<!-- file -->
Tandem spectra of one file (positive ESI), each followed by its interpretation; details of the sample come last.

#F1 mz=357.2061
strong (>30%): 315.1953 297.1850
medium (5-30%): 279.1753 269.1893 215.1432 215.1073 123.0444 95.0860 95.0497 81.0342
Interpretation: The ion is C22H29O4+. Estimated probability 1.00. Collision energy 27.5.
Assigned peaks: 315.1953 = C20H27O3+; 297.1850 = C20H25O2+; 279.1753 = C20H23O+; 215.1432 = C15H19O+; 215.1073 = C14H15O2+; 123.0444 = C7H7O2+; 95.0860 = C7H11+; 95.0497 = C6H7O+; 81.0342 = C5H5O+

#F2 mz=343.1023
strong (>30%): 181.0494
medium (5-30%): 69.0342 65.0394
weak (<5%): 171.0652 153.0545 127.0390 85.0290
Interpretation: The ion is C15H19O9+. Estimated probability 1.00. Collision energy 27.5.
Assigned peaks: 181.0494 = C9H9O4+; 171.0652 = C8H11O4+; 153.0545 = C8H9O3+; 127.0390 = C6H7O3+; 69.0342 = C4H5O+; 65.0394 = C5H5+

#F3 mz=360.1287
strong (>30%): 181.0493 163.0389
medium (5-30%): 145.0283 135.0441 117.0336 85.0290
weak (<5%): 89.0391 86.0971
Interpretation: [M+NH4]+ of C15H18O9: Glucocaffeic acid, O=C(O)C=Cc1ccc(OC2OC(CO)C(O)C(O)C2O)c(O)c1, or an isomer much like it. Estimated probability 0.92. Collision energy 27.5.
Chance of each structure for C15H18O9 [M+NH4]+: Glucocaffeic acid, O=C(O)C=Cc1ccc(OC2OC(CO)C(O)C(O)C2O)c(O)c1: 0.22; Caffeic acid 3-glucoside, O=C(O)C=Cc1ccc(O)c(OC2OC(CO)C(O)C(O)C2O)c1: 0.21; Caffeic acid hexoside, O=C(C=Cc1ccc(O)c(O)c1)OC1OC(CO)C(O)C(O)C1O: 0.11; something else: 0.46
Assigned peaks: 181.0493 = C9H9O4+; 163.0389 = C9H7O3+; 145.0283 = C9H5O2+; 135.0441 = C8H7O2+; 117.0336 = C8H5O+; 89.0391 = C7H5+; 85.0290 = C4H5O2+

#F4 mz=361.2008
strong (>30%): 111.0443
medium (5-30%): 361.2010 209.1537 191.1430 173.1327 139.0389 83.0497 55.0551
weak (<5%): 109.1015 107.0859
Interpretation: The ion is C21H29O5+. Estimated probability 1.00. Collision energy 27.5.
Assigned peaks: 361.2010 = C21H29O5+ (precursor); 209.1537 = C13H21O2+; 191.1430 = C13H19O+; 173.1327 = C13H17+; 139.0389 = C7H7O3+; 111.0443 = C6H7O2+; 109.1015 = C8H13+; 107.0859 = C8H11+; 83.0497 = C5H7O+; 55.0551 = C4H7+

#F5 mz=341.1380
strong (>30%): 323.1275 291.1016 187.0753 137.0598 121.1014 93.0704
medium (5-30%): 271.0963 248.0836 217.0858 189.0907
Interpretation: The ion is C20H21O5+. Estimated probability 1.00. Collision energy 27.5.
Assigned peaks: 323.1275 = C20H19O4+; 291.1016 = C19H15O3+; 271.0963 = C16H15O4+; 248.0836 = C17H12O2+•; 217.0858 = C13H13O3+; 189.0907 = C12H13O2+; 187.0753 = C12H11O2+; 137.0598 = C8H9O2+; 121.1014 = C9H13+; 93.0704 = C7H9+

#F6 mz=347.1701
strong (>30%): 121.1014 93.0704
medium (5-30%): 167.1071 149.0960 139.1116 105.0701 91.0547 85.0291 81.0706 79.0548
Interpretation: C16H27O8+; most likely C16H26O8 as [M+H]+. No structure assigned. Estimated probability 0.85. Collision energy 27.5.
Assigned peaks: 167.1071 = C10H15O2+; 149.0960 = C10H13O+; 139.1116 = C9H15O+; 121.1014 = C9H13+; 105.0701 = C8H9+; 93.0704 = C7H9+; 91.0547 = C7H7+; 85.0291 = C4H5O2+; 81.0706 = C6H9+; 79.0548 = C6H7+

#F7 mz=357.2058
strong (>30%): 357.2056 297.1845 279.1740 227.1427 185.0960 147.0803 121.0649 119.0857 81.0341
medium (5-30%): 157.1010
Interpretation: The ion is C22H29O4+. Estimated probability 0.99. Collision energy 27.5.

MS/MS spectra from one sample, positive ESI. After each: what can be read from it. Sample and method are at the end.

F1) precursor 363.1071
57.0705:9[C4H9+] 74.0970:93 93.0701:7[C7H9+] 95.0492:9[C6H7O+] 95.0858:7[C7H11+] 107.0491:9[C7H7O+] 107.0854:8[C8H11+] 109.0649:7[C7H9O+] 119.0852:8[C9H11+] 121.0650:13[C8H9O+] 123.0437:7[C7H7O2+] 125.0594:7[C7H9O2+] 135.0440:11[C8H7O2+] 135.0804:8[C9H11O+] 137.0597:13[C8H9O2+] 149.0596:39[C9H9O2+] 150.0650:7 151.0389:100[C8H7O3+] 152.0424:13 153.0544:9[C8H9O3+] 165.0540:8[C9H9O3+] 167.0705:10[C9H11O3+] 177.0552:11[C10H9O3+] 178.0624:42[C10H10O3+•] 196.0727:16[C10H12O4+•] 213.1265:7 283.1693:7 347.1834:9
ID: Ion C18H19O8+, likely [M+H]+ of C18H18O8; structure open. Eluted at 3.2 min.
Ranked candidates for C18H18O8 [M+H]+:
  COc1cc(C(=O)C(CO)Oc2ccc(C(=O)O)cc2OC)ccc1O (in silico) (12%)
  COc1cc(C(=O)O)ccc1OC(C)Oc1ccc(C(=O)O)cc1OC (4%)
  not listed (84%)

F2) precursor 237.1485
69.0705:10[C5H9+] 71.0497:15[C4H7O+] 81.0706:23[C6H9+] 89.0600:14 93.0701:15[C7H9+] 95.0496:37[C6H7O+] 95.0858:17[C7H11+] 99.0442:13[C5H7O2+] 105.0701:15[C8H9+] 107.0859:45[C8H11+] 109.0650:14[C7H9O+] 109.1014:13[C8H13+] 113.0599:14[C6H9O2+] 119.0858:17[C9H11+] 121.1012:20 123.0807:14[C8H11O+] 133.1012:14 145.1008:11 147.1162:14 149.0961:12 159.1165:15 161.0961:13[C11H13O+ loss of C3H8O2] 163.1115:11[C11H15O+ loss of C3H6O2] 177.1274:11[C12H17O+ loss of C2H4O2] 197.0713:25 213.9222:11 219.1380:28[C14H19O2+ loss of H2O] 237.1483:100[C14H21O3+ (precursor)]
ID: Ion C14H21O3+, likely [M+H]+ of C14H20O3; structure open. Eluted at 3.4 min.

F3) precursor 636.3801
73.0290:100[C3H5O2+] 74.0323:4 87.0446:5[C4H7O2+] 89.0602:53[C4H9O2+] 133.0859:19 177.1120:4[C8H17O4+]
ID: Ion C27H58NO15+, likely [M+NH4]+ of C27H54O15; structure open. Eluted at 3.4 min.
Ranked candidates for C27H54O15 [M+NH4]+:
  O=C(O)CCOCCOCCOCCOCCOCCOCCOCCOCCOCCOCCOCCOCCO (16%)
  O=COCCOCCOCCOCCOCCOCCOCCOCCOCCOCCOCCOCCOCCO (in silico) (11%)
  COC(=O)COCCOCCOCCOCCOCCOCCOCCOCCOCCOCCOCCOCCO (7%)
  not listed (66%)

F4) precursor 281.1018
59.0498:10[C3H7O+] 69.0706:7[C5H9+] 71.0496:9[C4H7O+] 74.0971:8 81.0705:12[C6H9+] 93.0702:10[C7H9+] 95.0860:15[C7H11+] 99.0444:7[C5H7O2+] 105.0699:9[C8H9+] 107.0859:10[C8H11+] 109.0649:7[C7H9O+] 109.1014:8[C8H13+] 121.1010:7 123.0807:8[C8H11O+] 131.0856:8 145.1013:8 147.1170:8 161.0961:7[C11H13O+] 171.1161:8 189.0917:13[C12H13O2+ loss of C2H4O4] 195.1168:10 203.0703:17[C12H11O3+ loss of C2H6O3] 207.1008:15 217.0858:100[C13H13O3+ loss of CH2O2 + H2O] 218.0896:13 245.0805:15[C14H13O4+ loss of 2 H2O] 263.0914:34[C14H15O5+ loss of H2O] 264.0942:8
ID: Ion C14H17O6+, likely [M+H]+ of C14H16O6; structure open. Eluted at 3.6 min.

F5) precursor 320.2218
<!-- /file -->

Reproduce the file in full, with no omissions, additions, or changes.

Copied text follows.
Tandem spectra of one file (positive ESI), each followed by its interpretation; details of the sample come last.

#F1 mz=357.2061
strong (>30%): 315.1953 297.1850
medium (5-30%): 279.1753 269.1893 215.1432 215.1073 123.0444 95.0860 95.0497 81.0342
Interpretation: The ion is C22H29O4+. Estimated probability 1.00. Collision energy 27.5.
Assigned peaks: 315.1953 = C20H27O3+; 297.1850 = C20H25O2+; 279.1753 = C20H23O+; 215.1432 = C15H19O+; 215.1073 = C14H15O2+; 123.0444 = C7H7O2+; 95.0860 = C7H11+; 95.0497 = C6H7O+; 81.0342 = C5H5O+

#F2 mz=343.1023
strong (>30%): 181.0494
medium (5-30%): 69.0342 65.0394
weak (<5%): 171.0652 153.0545 127.0390 85.0290
Interpretation: The ion is C15H19O9+. Estimated probability 1.00. Collision energy 27.5.
Assigned peaks: 181.0494 = C9H9O4+; 171.0652 = C8H11O4+; 153.0545 = C8H9O3+; 127.0390 = C6H7O3+; 69.0342 = C4H5O+; 65.0394 = C5H5+

#F3 mz=360.1287
strong (>30%): 181.0493 163.0389
medium (5-30%): 145.0283 135.0441 117.0336 85.0290
weak (<5%): 89.0391 86.0971
Interpretation: [M+NH4]+ of C15H18O9: Glucocaffeic acid, O=C(O)C=Cc1ccc(OC2OC(CO)C(O)C(O)C2O)c(O)c1, or an isomer much like it. Estimated probability 0.92. Collision energy 27.5.
Chance of each structure for C15H18O9 [M+NH4]+: Glucocaffeic acid, O=C(O)C=Cc1ccc(OC2OC(CO)C(O)C(O)C2O)c(O)c1: 0.22; Caffeic acid 3-glucoside, O=C(O)C=Cc1ccc(O)c(OC2OC(CO)C(O)C(O)C2O)c1: 0.21; Caffeic acid hexoside, O=C(C=Cc1ccc(O)c(O)c1)OC1OC(CO)C(O)C(O)C1O: 0.11; something else: 0.46
Assigned peaks: 181.0493 = C9H9O4+; 163.0389 = C9H7O3+; 145.0283 = C9H5O2+; 135.0441 = C8H7O2+; 117.0336 = C8H5O+; 89.0391 = C7H5+; 85.0290 = C4H5O2+

#F4 mz=361.2008
strong (>30%): 111.0443
medium (5-30%): 361.2010 209.1537 191.1430 173.1327 139.0389 83.0497 55.0551
weak (<5%): 109.1015 107.0859
Interpretation: The ion is C21H29O5+. Estimated probability 1.00. Collision energy 27.5.
Assigned peaks: 361.2010 = C21H29O5+ (precursor); 209.1537 = C13H21O2+; 191.1430 = C13H19O+; 173.1327 = C13H17+; 139.0389 = C7H7O3+; 111.0443 = C6H7O2+; 109.1015 = C8H13+; 107.0859 = C8H11+; 83.0497 = C5H7O+; 55.0551 = C4H7+

#F5 mz=341.1380
strong (>30%): 323.1275 291.1016 187.0753 137.0598 121.1014 93.0704
medium (5-30%): 271.0963 248.0836 217.0858 189.0907
Interpretation: The ion is C20H21O5+. Estimated probability 1.00. Collision energy 27.5.
Assigned peaks: 323.1275 = C20H19O4+; 291.1016 = C19H15O3+; 271.0963 = C16H15O4+; 248.0836 = C17H12O2+•; 217.0858 = C13H13O3+; 189.0907 = C12H13O2+; 187.0753 = C12H11O2+; 137.0598 = C8H9O2+; 121.1014 = C9H13+; 93.0704 = C7H9+

#F6 mz=347.1701
strong (>30%): 121.1014 93.0704
medium (5-30%): 167.1071 149.0960 139.1116 105.0701 91.0547 85.0291 81.0706 79.0548
Interpretation: C16H27O8+; most likely C16H26O8 as [M+H]+. No structure assigned. Estimated probability 0.85. Collision energy 27.5.
Assigned peaks: 167.1071 = C10H15O2+; 149.0960 = C10H13O+; 139.1116 = C9H15O+; 121.1014 = C9H13+; 105.0701 = C8H9+; 93.0704 = C7H9+; 91.0547 = C7H7+; 85.0291 = C4H5O2+; 81.0706 = C6H9+; 79.0548 = C6H7+

#F7 mz=357.2058
strong (>30%): 357.2056 297.1845 279.1740 227.1427 185.0960 147.0803 121.0649 119.0857 81.0341
medium (5-30%): 157.1010
Interpretation: The ion is C22H29O4+. Estimated probability 0.99. Collision energy 27.5.

MS/MS spectra from one sample, positive ESI. After each: what can be read from it. Sample and method are at the end.

F1) precursor 363.1071
57.0705:9[C4H9+] 74.0970:93 93.0701:7[C7H9+] 95.0492:9[C6H7O+] 95.0858:7[C7H11+] 107.0491:9[C7H7O+] 107.0854:8[C8H11+] 109.0649:7[C7H9O+] 119.0852:8[C9H11+] 121.0650:13[C8H9O+] 123.0437:7[C7H7O2+] 125.0594:7[C7H9O2+] 135.0440:11[C8H7O2+] 135.0804:8[C9H11O+] 137.0597:13[C8H9O2+] 149.0596:39[C9H9O2+] 150.0650:7 151.0389:100[C8H7O3+] 152.0424:13 153.0544:9[C8H9O3+] 165.0540:8[C9H9O3+] 167.0705:10[C9H11O3+] 177.0552:11[C10H9O3+] 178.0624:42[C10H10O3+•] 196.0727:16[C10H12O4+•] 213.1265:7 283.1693:7 347.1834:9
ID: Ion C18H19O8+, likely [M+H]+ of C18H18O8; structure open. Eluted at 3.2 min.
Ranked candidates for C18H18O8 [M+H]+:
  COc1cc(C(=O)C(CO)Oc2ccc(C(=O)O)cc2OC)ccc1O (in silico) (12%)
  COc1cc(C(=O)O)ccc1OC(C)Oc1ccc(C(=O)O)cc1OC (4%)
  not listed (84%)

F2) precursor 237.1485
69.0705:10[C5H9+] 71.0497:15[C4H7O+] 81.0706:23[C6H9+] 89.0600:14 93.0701:15[C7H9+] 95.0496:37[C6H7O+] 95.0858:17[C7H11+] 99.0442:13[C5H7O2+] 105.0701:15[C8H9+] 107.0859:45[C8H11+] 109.0650:14[C7H9O+] 109.1014:13[C8H13+] 113.0599:14[C6H9O2+] 119.0858:17[C9H11+] 121.1012:20 123.0807:14[C8H11O+] 133.1012:14 145.1008:11 147.1162:14 149.0961:12 159.1165:15 161.0961:13[C11H13O+ loss of C3H8O2] 163.1115:11[C11H15O+ loss of C3H6O2] 177.1274:11[C12H17O+ loss of C2H4O2] 197.0713:25 213.9222:11 219.1380:28[C14H19O2+ loss of H2O] 237.1483:100[C14H21O3+ (precursor)]
ID: Ion C14H21O3+, likely [M+H]+ of C14H20O3; structure open. Eluted at 3.4 min.

F3) precursor 636.3801
73.0290:100[C3H5O2+] 74.0323:4 87.0446:5[C4H7O2+] 89.0602:53[C4H9O2+] 133.0859:19 177.1120:4[C8H17O4+]
ID: Ion C27H58NO15+, likely [M+NH4]+ of C27H54O15; structure open. Eluted at 3.4 min.
Ranked candidates for C27H54O15 [M+NH4]+:
  O=C(O)CCOCCOCCOCCOCCOCCOCCOCCOCCOCCOCCOCCOCCO (16%)
  O=COCCOCCOCCOCCOCCOCCOCCOCCOCCOCCOCCOCCOCCO (in silico) (11%)
  COC(=O)COCCOCCOCCOCCOCCOCCOCCOCCOCCOCCOCCOCCO (7%)
  not listed (66%)

F4) precursor 281.1018
59.0498:10[C3H7O+] 69.0706:7[C5H9+] 71.0496:9[C4H7O+] 74.0971:8 81.0705:12[C6H9+] 93.0702:10[C7H9+] 95.0860:15[C7H11+] 99.0444:7[C5H7O2+] 105.0699:9[C8H9+] 107.0859:10[C8H11+] 109.0649:7[C7H9O+] 109.1014:8[C8H13+] 121.1010:7 123.0807:8[C8H11O+] 131.0856:8 145.1013:8 147.1170:8 161.0961:7[C11H13O+] 171.1161:8 189.0917:13[C12H13O2+ loss of C2H4O4] 195.1168:10 203.0703:17[C12H11O3+ loss of C2H6O3] 207.1008:15 217.0858:100[C13H13O3+ loss of CH2O2 + H2O] 218.0896:13 245.0805:15[C14H13O4+ loss of 2 H2O] 263.0914:34[C14H15O5+ loss of H2O] 264.0942:8
ID: Ion C14H17O6+, likely [M+H]+ of C14H16O6; structure open. Eluted at 3.6 min.

F5) precursor 320.2218